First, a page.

Keywords: search and matching, heterogeneity in staggered wage bargaining, unemployment volatility puzzle
    JEL: E24 E32 J64
    Date: 2017
  32. By: Björn Kauder; Niklas Potrafke; Christoph Schinke
    Abstract: We examine whether German state governments manipulated fiscal forecasts before elections. Our data set includes three fiscal measures over the period 1980-2014. The results do not show that electoral motives influenced fiscal forecasts in West German states. By contrast, East German state governments underestimated spending in pre-election years (compared to other years) by about 0.20 percent of GDP, tax revenues by about 0.36 percent of GDP, and net lending by 0.30 percent of GDP. Predicting low levels of spending and tax revenues, East German state governments thus underestimated the size of government in pre-election years.
    Keywords: fiscal forecasts, electoral cycles, East and West Germany
    JEL: H68 E32 E62
    Date: 2017
  33. By: Jesper Lindé; Mathias Trabandt
    Abstract: We calculate the magnitude of the fiscal spending multiplier in linearised and nonlinear solutions of a New Keynesian model at the zero lower bound. Importantly, the model is amended with real rigidities to simultaneously account for the macroeconomic evidence of a low Phillips curve slope and the microeconomic evidence of frequent price re-optimisation. We show that the nonlinear solution is associated with a much smaller multiplier than the linearised solution in long-lived liquidity traps, and pin down the key features in the model which account for the difference. Our results caution against the common practice of using linearised models to calculate fiscal multipliers in long-lived liquidity traps.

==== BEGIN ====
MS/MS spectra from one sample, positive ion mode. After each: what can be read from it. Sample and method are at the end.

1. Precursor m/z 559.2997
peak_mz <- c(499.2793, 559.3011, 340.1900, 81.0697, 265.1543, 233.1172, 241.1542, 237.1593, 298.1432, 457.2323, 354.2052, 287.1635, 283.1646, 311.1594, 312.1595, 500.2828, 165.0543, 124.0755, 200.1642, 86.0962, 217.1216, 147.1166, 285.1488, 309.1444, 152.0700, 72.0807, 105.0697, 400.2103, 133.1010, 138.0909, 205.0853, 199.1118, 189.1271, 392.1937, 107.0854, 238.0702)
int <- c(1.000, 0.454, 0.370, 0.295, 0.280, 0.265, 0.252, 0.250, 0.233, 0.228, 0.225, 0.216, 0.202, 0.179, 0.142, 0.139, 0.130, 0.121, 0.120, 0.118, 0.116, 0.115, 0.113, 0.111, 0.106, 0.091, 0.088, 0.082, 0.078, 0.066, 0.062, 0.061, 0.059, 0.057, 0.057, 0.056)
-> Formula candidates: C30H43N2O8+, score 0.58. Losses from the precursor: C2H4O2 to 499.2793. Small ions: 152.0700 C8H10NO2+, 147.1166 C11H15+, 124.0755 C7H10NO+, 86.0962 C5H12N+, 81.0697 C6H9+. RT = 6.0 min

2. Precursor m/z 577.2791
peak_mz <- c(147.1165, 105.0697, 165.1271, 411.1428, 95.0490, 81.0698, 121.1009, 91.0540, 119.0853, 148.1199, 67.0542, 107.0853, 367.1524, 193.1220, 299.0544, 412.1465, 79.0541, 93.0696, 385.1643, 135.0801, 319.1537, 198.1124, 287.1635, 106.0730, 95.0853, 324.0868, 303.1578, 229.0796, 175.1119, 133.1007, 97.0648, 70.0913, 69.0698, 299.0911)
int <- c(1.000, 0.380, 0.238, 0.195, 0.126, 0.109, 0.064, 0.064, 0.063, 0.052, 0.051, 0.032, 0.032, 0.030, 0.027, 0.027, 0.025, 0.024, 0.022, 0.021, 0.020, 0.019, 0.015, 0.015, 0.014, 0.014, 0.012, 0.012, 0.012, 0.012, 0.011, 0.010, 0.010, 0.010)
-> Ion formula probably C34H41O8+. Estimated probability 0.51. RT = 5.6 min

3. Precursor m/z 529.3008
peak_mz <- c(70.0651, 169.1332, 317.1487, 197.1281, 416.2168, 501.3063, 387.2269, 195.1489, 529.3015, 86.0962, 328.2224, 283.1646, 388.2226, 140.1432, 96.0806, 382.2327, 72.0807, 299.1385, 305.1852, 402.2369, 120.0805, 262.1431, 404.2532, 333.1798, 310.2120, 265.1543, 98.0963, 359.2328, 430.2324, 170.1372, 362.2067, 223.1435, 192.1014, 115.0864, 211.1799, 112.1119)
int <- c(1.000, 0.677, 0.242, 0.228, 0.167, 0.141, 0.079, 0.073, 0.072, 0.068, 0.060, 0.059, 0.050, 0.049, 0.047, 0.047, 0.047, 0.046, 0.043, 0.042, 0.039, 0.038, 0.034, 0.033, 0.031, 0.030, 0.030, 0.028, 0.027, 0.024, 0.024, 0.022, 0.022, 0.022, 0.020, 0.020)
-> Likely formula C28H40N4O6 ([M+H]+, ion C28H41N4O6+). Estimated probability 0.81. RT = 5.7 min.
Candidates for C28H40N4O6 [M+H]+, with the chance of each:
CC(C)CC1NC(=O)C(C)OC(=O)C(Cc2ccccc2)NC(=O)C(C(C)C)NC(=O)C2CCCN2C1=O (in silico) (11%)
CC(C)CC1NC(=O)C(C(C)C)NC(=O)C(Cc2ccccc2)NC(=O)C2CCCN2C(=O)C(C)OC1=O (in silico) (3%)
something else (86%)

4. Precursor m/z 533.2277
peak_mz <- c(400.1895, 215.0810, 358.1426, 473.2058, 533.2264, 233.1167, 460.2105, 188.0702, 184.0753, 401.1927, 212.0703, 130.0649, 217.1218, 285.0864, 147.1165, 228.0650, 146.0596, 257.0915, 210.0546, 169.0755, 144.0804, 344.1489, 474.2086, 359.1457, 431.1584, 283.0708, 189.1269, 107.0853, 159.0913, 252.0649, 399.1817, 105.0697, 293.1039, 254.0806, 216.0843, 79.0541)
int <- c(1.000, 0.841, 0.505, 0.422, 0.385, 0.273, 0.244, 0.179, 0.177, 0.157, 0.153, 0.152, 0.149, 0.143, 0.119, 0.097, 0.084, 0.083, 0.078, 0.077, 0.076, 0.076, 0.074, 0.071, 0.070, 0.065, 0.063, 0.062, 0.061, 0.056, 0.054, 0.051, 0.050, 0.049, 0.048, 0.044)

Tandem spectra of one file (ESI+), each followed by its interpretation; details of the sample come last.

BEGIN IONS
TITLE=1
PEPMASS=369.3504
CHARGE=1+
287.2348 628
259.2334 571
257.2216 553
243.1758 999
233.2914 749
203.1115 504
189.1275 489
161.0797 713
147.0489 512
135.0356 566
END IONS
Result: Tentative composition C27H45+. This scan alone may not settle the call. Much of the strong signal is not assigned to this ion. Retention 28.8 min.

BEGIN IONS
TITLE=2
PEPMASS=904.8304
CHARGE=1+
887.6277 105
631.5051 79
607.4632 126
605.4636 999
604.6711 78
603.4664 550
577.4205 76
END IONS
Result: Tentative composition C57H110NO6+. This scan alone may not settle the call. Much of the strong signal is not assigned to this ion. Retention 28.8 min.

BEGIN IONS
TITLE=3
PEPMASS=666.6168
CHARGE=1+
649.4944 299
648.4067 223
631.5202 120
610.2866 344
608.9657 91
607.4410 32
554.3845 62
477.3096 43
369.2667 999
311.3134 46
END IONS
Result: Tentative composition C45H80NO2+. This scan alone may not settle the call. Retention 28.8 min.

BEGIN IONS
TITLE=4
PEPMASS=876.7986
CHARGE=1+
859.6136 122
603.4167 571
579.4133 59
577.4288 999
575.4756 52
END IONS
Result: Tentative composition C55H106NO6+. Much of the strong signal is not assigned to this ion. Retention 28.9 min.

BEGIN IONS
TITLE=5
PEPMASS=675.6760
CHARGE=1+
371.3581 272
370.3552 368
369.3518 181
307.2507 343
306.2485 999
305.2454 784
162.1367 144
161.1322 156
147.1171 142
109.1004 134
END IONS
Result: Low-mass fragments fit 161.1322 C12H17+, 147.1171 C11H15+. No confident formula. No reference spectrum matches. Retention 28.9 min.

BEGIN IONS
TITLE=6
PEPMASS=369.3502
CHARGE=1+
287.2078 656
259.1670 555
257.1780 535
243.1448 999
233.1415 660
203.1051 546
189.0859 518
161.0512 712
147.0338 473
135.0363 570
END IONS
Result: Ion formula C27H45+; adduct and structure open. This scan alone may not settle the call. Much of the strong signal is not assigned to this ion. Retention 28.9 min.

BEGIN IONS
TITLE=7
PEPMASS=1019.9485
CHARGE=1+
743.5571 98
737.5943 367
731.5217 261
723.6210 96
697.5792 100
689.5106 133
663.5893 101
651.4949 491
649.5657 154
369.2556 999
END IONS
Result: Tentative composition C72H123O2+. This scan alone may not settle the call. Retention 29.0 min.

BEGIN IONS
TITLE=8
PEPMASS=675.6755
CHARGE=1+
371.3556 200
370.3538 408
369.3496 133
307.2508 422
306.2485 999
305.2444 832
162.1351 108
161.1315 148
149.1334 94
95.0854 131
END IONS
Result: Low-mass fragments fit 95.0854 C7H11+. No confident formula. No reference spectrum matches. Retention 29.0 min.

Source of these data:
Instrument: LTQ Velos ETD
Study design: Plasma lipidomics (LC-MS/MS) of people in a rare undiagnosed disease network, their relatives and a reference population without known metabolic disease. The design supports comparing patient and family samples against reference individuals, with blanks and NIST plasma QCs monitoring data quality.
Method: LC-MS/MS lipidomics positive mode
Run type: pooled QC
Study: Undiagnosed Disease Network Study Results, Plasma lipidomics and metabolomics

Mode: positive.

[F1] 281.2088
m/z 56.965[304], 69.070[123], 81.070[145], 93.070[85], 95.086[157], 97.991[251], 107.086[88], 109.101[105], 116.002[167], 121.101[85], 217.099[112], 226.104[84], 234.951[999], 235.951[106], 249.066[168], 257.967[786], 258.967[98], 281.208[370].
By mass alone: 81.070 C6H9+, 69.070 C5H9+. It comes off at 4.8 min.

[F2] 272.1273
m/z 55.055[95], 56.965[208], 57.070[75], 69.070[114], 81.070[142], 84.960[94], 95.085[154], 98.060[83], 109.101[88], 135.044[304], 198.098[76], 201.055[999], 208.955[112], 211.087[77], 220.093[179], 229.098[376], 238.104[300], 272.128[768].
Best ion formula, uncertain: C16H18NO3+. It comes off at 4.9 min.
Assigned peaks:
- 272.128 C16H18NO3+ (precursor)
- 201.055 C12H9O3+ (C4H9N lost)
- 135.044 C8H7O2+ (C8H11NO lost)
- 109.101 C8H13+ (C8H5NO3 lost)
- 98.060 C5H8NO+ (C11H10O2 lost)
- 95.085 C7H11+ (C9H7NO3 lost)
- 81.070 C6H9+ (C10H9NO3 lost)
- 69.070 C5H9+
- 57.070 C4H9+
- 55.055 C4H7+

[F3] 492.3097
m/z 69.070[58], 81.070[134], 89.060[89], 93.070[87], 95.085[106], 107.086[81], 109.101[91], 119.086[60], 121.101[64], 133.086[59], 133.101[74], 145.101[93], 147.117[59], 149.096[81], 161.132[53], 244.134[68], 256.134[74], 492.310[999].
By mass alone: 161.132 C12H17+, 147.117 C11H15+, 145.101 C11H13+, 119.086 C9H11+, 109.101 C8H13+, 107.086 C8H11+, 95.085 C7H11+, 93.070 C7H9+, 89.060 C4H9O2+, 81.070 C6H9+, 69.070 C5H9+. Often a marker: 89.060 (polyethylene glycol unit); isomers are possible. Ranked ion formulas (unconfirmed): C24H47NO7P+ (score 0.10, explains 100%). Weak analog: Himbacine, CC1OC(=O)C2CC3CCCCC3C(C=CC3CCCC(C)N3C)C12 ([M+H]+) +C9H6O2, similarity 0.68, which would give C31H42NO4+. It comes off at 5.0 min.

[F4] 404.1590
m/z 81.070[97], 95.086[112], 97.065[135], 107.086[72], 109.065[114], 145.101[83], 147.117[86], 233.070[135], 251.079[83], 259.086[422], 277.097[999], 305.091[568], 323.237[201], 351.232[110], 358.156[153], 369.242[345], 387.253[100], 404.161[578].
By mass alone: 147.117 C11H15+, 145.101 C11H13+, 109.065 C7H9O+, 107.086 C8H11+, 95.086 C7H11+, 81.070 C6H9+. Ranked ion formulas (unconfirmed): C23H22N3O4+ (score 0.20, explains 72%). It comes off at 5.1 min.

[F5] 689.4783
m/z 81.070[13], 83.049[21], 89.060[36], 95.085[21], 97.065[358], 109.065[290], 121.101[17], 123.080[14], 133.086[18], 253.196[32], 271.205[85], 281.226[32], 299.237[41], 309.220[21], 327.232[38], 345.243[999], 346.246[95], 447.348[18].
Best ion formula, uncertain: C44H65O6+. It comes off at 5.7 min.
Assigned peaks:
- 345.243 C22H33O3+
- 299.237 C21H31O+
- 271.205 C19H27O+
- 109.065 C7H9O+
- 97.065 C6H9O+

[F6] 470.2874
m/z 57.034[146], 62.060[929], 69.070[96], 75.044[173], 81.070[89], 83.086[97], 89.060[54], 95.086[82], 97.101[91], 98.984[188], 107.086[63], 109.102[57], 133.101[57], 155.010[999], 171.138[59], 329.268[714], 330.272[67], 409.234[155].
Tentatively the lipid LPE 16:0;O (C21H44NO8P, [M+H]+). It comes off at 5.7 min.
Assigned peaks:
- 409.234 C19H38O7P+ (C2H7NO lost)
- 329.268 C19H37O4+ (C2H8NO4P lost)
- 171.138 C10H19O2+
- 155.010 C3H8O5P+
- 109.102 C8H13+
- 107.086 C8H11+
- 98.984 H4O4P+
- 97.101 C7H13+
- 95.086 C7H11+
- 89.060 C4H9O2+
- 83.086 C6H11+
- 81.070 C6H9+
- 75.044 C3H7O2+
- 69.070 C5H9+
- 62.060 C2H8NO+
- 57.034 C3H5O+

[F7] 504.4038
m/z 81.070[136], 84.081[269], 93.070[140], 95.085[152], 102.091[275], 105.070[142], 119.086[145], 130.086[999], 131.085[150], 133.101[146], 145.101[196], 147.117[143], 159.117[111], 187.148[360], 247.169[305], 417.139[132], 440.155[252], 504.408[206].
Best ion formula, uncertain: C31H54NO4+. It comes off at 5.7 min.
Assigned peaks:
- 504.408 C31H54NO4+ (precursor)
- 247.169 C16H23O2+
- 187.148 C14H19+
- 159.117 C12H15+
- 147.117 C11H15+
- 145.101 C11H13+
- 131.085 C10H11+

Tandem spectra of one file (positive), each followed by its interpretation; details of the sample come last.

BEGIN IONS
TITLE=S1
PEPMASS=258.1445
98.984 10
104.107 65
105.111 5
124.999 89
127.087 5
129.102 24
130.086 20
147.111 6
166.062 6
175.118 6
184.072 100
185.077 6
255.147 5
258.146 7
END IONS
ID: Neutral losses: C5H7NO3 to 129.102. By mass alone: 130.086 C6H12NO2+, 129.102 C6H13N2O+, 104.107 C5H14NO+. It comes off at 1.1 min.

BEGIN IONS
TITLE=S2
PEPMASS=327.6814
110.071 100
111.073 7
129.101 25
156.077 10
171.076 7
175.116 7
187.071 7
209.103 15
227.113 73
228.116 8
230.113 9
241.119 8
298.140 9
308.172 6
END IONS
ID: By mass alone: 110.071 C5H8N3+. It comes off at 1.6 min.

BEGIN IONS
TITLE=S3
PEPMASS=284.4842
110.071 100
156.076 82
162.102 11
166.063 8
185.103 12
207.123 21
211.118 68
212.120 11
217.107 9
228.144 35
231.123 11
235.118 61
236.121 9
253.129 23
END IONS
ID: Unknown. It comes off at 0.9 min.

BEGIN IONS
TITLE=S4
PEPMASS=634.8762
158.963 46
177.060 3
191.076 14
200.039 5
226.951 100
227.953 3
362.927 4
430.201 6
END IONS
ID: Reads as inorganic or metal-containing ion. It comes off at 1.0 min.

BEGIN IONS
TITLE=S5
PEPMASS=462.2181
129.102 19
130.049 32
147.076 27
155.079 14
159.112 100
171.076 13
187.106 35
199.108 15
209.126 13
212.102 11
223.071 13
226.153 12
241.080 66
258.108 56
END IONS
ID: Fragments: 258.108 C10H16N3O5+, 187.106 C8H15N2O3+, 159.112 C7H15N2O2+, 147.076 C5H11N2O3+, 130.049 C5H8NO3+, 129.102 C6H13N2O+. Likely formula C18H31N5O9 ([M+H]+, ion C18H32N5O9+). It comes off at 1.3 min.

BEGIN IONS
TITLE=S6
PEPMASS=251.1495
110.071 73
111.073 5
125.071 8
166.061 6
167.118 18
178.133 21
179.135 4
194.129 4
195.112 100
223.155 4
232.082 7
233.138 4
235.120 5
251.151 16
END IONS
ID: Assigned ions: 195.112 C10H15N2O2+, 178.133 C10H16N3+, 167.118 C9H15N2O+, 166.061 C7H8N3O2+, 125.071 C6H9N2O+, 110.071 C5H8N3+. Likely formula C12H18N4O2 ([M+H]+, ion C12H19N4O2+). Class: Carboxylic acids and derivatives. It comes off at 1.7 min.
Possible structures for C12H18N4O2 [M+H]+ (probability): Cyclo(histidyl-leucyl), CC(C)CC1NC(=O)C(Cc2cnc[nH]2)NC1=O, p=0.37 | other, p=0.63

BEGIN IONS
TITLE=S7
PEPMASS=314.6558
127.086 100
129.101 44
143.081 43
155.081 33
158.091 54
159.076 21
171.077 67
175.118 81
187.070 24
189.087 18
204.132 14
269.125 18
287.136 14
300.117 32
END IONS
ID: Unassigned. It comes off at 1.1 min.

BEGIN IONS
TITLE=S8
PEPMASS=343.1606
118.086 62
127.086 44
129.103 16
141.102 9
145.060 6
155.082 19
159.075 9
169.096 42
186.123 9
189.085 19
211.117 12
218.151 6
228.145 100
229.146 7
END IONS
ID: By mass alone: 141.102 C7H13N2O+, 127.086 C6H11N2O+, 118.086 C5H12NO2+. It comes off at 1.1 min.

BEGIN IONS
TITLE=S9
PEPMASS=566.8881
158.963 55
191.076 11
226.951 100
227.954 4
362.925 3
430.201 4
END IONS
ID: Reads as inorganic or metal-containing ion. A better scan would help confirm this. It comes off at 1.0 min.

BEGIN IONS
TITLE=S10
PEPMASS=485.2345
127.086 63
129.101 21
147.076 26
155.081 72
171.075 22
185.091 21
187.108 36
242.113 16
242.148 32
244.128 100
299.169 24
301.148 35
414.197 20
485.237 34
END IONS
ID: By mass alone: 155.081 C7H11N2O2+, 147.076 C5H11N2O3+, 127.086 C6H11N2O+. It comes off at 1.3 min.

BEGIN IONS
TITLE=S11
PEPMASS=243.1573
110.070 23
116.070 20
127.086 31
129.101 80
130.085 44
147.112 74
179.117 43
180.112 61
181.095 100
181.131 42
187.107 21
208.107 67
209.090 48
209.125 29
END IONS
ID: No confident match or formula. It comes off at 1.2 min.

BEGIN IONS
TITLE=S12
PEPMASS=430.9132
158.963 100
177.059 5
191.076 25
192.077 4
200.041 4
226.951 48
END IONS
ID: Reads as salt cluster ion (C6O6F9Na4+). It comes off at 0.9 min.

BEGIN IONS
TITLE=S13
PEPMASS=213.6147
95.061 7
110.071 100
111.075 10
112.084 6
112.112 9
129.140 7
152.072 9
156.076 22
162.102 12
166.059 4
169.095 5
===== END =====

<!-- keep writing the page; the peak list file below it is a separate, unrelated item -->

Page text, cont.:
JEL: E52 E58
    Date: 2017–07
  34. By: Ricardo Reis
    Abstract: Central banks affect the resources available to fiscal authorities through the impact of their policies on the public debt, as well as through their income, their mix of assets, their liabilities, and their own solvency. This paper inspects the ability of the central bank to alleviate the fiscal burden by inuencing different terms in the government resource constraint. It discusses five channels: (i) how inflation can (and cannot) lower the real burden of the public debt, (ii) how seignorage is generated and subject to what constraints, (iii) whether central bank liabilities should count as public debt, (iv) how central bank assets create income risk, and whether or not this threatens its solvency, and (v) how the central bank balance sheet can be used for fiscal redistributions. Overall, it concludes that the scope for the central bank to lower the fiscal burden is limited.
    Keywords: monetary policy, reserves, interest rates, quantitative easing
    JEL: E58 E63 E52
    Date: 2017
  35. By: Jan Toporowski (SOAS, University of London; University of Bergamo; and International University College, Turin.)